The name actually comes from “carnus,” which means “flesh” in Latin, as the compound was originally isolated from meat. It plays an absolutely critical role in the production of energy in the body, as it transports the long, fatty-acid chains into mitochondria. Once those fatty acids enter the mitochondria, they become oxidized and turned into energy. L-Carnitine also transports any toxic by-products generated in the mitochondria out and away so that they aren’t able to build up and cause cellular problems on accumulation.
Because of those important jobs, L-Carnitine is generally found in large concentrations in both cardiac and skeletal muscle, as these muscles tend to use the most amount of fatty acids for fuel.
Most people are able to naturally make enough of their own L-Carnitine to fuel their bodies as the liver and kidneys create it by combining lysine and methionine (amino acids). However, for those looking to boost their L-Carnitine levels, either to help recharge the cells or due to a medical or genetic reason resulting in a deficiency, the nutrient is found in animal products like meat, poultry, fish, and milk. Generally speaking, the “redder” the meat, the more L-Carnitine it likely has.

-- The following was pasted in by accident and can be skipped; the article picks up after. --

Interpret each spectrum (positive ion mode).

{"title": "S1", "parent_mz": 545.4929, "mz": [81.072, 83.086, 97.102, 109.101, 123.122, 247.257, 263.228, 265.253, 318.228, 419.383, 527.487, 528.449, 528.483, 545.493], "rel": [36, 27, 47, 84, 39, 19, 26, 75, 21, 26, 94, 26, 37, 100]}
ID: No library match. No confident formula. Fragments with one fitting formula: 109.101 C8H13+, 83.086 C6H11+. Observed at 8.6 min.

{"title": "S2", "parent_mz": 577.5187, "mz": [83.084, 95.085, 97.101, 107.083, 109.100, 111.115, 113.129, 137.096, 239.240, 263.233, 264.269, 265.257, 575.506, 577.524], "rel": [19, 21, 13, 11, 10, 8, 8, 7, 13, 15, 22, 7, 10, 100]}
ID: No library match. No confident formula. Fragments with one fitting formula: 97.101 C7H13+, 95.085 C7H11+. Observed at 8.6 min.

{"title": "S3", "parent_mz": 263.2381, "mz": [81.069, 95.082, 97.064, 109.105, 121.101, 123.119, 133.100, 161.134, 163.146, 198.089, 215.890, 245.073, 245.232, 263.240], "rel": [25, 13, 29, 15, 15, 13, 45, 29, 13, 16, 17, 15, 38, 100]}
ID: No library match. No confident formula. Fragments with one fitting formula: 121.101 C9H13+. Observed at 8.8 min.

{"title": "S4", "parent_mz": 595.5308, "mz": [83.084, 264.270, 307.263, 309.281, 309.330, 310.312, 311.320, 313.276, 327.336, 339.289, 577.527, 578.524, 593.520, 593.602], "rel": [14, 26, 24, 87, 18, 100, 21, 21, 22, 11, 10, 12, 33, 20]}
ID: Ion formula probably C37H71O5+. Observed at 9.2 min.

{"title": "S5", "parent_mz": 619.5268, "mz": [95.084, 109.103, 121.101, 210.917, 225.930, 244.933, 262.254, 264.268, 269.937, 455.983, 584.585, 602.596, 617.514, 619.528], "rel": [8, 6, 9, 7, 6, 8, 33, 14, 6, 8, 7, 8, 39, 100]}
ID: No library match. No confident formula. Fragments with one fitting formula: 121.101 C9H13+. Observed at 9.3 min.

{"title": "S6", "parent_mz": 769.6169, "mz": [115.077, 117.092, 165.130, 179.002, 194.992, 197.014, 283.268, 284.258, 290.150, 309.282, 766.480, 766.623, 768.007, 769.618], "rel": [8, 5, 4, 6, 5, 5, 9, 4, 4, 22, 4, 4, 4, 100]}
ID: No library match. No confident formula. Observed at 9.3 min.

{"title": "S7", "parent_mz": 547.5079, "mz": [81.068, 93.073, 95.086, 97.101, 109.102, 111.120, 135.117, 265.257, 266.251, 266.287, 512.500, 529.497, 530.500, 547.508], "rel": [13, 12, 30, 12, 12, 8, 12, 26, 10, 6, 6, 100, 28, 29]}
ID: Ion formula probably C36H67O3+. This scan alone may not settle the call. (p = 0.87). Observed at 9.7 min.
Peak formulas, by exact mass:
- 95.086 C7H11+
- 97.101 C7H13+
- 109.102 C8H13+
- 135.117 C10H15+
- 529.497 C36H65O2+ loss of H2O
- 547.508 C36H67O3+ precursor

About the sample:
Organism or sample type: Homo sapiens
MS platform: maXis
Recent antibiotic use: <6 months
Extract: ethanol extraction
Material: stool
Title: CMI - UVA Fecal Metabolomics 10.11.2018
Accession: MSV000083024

For those not too keen on all this red meat, or for those just looking for an easier way to get this vital nutrient, L-Carnitine supplements can play a healthful role in your daily regimen.
In addition to supporting heart health, studies have also suggested that L-Carnitine may help support mental health and mitochondrial health. For a boost in supporting cellular health, L-Carnitine supplements with CoQ10 may be an ideal option.
Magnesium is one of the minerals found in abundance in the body, as it is needed for at least 300 different biochemical reactions. Magnesium is an essential part of nerve and muscle function, the control of blood glucose, and the production of energy, to name a few.
While the mineral is important for our body to produce energy, it is also essential for maintaining a normal sleep schedule. Studies have shown that magnesium may actually help improve sleep quality, which can allow the body to naturally recharge its own cells overnight.